Decades-old woman’s murder case found in Ontario. River delayed over concerns defendant unfit for trial

After weeks of delays, the Ontario Superior Court of Justice has yet to determine whether the man accused of Killing an American woman and dumping her body in a river in Ontario. For almost 50 years he has been in a position to be tried.

Last year, Rodney Nichols was extradited from the United States to Canada after being charged with the 1975 murder of 48-year-old Jewell Parchman Langford.

Lawyers for Nichols, now 80, have said he suffers from dementia and requires an evaluation to determine whether he is competent to stand trial for Langford’s murder.

Court documents reviewed by CTV News Toronto shows that the evaluation has been extended twice due to a lack of available forensic neuropsychologists in Whitby, Ontario. mental health facility where Nichols is currently detained.

Documents filed show Nichols was first ordered to undergo an evaluation earlier in the year and, on Jan. 18, was transferred to the Ontario Shores Center for Mental Health Sciences in Whitby.

The initial evaluation report, dated Feb. 9, was inconclusive, according to the documents. Nichols was then ordered to undergo additional evaluation over a period of 30 or 60 days. However, according to the Penal Code, the total time of an original assessment order and an extension must not exceed 60 days.

The case returned to court on February 13, when Holowka granted another extension until March 17. But before he could return, a second report, received by the court on February 29, cited a lack of available forensic neuropsychologists for the delays. and he requested another extension, until mid-April.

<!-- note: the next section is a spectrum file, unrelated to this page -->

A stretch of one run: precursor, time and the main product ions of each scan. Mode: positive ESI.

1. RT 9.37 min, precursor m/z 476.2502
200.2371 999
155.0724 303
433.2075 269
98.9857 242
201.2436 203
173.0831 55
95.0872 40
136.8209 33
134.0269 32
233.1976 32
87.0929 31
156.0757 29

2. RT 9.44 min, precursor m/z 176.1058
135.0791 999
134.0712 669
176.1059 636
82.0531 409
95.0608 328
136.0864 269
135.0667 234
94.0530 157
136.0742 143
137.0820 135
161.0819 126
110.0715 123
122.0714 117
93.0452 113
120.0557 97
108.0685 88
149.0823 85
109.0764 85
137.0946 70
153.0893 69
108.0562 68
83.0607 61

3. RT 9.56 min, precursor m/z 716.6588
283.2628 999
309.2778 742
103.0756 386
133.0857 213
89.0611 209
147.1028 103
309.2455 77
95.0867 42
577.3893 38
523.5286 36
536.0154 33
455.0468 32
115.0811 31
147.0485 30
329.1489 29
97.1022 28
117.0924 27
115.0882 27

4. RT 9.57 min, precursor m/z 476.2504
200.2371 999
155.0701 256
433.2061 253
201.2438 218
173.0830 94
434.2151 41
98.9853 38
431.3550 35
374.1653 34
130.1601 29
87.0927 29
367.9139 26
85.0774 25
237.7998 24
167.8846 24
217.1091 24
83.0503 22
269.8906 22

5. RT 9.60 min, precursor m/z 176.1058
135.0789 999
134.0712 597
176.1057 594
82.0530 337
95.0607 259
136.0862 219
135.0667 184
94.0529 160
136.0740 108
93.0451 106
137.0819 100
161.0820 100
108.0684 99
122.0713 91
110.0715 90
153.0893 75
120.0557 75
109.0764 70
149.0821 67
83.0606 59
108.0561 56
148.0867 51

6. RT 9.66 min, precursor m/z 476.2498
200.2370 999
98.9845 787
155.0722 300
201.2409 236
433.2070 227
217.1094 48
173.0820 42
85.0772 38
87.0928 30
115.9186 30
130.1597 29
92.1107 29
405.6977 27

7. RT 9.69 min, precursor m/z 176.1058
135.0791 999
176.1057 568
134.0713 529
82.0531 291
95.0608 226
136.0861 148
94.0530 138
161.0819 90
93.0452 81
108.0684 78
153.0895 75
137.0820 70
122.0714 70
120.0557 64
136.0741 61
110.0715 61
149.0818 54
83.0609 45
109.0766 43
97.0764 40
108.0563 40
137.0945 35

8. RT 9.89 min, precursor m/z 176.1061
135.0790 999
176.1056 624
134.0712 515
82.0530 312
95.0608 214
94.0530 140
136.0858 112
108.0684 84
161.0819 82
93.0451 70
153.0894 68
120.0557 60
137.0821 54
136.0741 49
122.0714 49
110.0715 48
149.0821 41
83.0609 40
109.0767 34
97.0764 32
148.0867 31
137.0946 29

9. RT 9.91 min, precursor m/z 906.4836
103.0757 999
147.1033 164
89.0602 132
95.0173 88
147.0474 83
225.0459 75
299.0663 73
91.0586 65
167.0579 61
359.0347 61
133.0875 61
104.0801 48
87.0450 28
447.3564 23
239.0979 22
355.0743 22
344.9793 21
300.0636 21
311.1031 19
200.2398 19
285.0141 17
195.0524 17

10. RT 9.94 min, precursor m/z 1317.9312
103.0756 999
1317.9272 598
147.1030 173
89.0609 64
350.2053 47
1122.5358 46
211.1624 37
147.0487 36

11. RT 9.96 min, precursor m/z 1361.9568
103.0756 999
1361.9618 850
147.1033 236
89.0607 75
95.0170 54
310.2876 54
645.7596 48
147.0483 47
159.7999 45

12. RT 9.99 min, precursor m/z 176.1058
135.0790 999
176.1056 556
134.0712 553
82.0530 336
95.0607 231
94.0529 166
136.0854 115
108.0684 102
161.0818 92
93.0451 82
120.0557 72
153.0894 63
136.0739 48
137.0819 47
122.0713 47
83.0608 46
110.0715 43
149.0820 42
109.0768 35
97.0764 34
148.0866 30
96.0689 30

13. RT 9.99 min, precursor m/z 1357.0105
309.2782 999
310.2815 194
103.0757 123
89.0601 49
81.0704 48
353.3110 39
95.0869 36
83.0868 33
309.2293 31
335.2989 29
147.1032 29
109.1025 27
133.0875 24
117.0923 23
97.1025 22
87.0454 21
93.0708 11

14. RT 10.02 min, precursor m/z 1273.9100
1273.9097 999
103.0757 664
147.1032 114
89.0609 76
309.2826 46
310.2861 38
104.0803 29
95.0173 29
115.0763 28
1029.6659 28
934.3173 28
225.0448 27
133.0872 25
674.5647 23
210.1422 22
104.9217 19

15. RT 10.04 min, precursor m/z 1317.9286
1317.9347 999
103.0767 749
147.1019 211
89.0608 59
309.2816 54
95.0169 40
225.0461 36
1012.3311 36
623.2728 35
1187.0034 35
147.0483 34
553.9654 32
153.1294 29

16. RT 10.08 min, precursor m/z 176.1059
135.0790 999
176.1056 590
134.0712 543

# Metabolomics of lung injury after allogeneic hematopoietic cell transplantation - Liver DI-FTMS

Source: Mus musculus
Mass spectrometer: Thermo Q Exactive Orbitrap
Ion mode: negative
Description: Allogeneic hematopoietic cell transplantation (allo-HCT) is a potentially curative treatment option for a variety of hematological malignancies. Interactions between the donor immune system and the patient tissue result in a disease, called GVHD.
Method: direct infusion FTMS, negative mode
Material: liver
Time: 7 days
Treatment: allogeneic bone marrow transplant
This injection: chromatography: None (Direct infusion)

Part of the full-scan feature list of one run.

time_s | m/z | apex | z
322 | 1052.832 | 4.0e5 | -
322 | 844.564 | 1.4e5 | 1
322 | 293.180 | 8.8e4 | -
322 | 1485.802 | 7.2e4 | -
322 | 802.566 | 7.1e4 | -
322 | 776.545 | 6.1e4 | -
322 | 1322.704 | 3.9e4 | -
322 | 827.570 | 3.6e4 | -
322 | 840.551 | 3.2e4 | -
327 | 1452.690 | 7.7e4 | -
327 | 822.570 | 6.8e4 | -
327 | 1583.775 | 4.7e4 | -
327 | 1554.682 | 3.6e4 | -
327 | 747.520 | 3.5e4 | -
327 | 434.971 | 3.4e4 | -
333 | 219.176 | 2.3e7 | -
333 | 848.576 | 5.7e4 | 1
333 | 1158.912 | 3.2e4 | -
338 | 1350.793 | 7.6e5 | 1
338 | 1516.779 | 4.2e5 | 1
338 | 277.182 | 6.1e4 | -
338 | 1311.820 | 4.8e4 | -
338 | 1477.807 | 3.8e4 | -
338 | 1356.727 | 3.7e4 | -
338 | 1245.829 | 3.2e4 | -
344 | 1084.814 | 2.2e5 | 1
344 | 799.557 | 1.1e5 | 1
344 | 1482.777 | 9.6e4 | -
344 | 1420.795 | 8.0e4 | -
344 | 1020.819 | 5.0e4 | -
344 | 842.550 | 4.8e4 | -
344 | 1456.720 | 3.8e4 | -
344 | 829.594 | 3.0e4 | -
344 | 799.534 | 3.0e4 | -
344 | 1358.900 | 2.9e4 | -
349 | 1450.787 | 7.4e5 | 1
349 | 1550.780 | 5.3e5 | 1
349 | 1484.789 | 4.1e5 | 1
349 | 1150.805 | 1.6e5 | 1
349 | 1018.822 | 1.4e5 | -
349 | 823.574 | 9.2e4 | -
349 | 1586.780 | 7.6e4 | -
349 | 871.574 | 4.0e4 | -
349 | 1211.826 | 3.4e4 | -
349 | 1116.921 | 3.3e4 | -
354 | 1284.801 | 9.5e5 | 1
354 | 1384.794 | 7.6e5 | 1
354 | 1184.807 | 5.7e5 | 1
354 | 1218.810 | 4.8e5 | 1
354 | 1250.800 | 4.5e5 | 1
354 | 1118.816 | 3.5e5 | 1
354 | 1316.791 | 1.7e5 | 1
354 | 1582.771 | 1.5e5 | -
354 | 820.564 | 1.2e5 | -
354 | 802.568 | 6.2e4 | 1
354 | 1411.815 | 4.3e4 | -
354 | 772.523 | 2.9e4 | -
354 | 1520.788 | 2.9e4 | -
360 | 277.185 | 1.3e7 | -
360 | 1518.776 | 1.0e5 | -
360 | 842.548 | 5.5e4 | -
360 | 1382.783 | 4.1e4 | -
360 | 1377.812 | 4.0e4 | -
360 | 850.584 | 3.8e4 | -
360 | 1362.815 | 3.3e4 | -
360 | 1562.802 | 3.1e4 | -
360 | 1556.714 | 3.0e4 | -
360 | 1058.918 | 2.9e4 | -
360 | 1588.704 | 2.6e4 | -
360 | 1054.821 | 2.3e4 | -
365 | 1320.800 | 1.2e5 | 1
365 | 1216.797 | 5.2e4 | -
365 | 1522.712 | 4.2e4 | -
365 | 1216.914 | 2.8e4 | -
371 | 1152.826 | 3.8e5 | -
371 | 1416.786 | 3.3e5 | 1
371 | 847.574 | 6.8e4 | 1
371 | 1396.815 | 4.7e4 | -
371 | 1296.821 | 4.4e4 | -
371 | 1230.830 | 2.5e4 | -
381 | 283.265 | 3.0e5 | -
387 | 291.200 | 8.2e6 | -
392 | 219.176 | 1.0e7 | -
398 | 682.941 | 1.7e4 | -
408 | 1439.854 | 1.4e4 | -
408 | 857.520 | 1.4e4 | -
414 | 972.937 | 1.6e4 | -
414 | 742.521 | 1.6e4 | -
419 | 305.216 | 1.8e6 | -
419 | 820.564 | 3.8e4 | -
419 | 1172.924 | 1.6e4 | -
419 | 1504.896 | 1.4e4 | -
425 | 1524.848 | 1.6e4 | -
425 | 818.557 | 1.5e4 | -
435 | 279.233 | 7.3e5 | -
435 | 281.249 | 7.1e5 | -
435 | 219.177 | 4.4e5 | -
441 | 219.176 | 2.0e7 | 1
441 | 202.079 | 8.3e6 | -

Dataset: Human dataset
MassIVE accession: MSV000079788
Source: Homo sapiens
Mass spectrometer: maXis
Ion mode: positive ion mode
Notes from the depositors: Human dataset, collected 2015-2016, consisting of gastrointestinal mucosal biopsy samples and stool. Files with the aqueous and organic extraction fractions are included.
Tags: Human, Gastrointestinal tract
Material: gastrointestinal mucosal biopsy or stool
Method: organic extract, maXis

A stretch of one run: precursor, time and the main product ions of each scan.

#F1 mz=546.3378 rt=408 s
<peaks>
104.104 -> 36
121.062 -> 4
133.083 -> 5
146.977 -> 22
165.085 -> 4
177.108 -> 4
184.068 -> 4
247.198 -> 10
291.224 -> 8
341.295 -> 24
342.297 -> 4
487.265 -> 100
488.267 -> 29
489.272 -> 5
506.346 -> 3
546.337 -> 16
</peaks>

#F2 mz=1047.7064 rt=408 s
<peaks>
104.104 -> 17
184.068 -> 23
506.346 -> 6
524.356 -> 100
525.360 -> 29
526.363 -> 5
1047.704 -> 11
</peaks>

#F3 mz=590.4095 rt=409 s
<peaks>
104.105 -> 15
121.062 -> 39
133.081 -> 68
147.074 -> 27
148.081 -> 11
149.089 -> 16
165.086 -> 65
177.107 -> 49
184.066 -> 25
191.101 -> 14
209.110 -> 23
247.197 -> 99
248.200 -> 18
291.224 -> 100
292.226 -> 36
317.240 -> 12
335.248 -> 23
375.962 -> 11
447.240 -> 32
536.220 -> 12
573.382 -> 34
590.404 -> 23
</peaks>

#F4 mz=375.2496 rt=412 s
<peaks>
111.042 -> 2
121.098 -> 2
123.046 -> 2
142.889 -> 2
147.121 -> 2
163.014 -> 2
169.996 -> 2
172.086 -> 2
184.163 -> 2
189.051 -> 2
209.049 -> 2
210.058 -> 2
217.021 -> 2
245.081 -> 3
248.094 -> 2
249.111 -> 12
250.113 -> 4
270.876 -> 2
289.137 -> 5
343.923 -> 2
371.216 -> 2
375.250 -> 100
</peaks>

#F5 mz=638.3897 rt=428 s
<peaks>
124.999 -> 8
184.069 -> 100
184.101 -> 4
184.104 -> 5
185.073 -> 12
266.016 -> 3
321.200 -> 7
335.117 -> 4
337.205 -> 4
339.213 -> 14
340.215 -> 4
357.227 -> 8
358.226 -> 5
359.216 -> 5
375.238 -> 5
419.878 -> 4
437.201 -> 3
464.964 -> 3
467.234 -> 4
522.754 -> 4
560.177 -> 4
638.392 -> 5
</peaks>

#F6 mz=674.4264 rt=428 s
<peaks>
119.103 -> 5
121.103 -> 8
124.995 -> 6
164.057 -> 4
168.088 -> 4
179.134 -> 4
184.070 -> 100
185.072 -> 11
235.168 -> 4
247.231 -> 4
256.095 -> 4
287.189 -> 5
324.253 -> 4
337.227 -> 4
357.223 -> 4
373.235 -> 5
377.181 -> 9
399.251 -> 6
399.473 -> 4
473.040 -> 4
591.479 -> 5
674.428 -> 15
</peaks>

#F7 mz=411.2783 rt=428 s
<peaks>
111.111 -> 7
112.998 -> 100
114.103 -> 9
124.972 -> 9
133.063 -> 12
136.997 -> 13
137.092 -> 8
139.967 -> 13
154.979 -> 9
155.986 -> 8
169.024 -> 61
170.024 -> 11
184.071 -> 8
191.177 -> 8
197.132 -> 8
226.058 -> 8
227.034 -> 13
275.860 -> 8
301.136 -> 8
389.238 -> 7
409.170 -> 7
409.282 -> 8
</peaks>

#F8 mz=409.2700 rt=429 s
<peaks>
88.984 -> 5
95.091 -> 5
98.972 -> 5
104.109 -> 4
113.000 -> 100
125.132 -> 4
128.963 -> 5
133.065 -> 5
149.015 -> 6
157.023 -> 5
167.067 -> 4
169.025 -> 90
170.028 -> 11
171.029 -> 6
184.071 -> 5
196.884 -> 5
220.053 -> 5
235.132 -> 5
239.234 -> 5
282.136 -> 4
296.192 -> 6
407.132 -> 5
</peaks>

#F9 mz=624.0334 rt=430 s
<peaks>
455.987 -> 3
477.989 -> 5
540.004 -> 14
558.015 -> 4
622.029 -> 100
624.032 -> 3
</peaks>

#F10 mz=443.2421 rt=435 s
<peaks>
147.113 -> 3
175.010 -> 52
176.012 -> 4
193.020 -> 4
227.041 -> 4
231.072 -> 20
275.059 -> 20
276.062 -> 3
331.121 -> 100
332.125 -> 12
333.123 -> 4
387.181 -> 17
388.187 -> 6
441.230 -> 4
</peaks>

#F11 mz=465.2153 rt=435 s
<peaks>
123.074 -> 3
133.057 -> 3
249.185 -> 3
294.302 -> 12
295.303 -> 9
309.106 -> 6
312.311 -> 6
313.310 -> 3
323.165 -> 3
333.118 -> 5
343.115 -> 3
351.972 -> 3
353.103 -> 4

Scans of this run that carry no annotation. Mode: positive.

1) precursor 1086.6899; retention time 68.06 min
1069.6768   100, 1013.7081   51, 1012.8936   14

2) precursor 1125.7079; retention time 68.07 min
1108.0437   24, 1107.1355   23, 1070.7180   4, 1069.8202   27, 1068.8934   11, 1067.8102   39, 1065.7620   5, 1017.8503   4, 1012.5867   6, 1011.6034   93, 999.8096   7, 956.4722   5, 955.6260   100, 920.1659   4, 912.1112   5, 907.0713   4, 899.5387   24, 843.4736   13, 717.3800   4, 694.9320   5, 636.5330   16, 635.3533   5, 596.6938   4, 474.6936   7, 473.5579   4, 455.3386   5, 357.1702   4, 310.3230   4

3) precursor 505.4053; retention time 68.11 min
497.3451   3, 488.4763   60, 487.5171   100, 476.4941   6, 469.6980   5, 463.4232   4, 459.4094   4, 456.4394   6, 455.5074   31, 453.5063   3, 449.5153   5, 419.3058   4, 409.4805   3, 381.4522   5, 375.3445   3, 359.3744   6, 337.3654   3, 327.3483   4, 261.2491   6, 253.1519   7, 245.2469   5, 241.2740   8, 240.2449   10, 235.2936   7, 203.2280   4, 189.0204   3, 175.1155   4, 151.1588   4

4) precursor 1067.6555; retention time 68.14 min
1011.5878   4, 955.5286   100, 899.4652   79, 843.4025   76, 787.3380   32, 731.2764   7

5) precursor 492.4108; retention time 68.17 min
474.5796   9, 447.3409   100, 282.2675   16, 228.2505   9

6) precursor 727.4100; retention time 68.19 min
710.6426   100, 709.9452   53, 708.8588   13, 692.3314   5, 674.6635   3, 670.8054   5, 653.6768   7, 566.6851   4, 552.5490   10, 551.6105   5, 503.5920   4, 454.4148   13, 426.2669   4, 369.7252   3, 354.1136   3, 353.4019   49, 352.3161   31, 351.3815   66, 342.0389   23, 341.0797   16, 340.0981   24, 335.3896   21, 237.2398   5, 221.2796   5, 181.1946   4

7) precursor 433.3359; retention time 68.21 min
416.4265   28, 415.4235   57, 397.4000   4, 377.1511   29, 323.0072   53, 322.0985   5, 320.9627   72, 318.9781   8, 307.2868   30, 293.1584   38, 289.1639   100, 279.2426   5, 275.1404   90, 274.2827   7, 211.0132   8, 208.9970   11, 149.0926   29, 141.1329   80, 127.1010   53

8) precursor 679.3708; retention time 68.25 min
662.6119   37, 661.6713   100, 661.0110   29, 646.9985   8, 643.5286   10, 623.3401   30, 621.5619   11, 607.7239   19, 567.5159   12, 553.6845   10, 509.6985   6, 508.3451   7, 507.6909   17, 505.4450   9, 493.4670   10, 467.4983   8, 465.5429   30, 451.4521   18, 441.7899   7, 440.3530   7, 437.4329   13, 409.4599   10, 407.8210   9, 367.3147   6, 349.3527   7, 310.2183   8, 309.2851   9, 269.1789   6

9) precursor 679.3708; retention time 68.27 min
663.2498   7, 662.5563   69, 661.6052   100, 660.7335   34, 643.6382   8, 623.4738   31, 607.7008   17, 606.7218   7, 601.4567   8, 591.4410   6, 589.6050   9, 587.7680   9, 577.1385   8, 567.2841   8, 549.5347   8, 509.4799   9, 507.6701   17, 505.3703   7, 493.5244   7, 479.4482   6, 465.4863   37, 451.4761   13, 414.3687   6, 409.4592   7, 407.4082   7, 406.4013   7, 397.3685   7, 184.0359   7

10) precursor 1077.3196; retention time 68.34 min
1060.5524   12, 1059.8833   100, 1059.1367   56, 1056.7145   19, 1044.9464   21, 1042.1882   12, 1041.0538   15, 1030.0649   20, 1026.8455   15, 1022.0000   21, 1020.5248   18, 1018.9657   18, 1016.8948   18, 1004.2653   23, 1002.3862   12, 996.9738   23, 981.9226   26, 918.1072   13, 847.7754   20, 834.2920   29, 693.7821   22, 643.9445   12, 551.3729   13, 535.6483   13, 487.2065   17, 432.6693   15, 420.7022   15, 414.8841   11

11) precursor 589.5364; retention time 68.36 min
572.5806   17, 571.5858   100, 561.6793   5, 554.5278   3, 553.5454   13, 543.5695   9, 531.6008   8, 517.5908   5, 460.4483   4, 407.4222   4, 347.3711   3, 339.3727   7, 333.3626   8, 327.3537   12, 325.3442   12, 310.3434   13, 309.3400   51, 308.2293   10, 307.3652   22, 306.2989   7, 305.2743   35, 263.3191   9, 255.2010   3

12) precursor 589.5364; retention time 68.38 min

In his latest decision, Judge Brian Holowka wrote that while a second evaluation order would constitute an “imperfect process,” he ultimately found it to be a “responsive” approach to the defendant’s needs and granted another extension.

‘The Lady of the River Nation’

For more than 40 years, Langford’s destiny remained a mystery.

Langford, born Jewell Parchman, was a prominent member of the Jackson, Tennessee, business community at the time of her death, according to investigators.

In April 1975, Langford traveled from the United States to Montreal. Shortly after her, her family said they lost contact with her and, when she did not return as expected, they reported her missing.

Lalla Jewell Parchman Langford is seen in this undated photograph. (OPP)

His disappearance coincided with the discovery of a woman’s body floating in the Nation River near the Highway 417 bridgesouth of Casselman, Ontario, about 50 kilometers east of Ottawa.

Over the next 47 years, a series of efforts made by the police Attempts to identify the woman and possible suspects were unsuccessful. They included renderings by forensic artists, a 3D facial reconstruction, a dedicated information line and descriptions of evidence accompanied by several public appeals for information from the police.

Forty-seven years later, after a sample of the remains was shared with the US-based organization Doe DNA Project, Langford was identified. Until then, the unidentified remains had been named “Nation River Lady.”

Langford’s remains were repatriated to the United States in March 2022, followed by a memorial service and burial.

With files from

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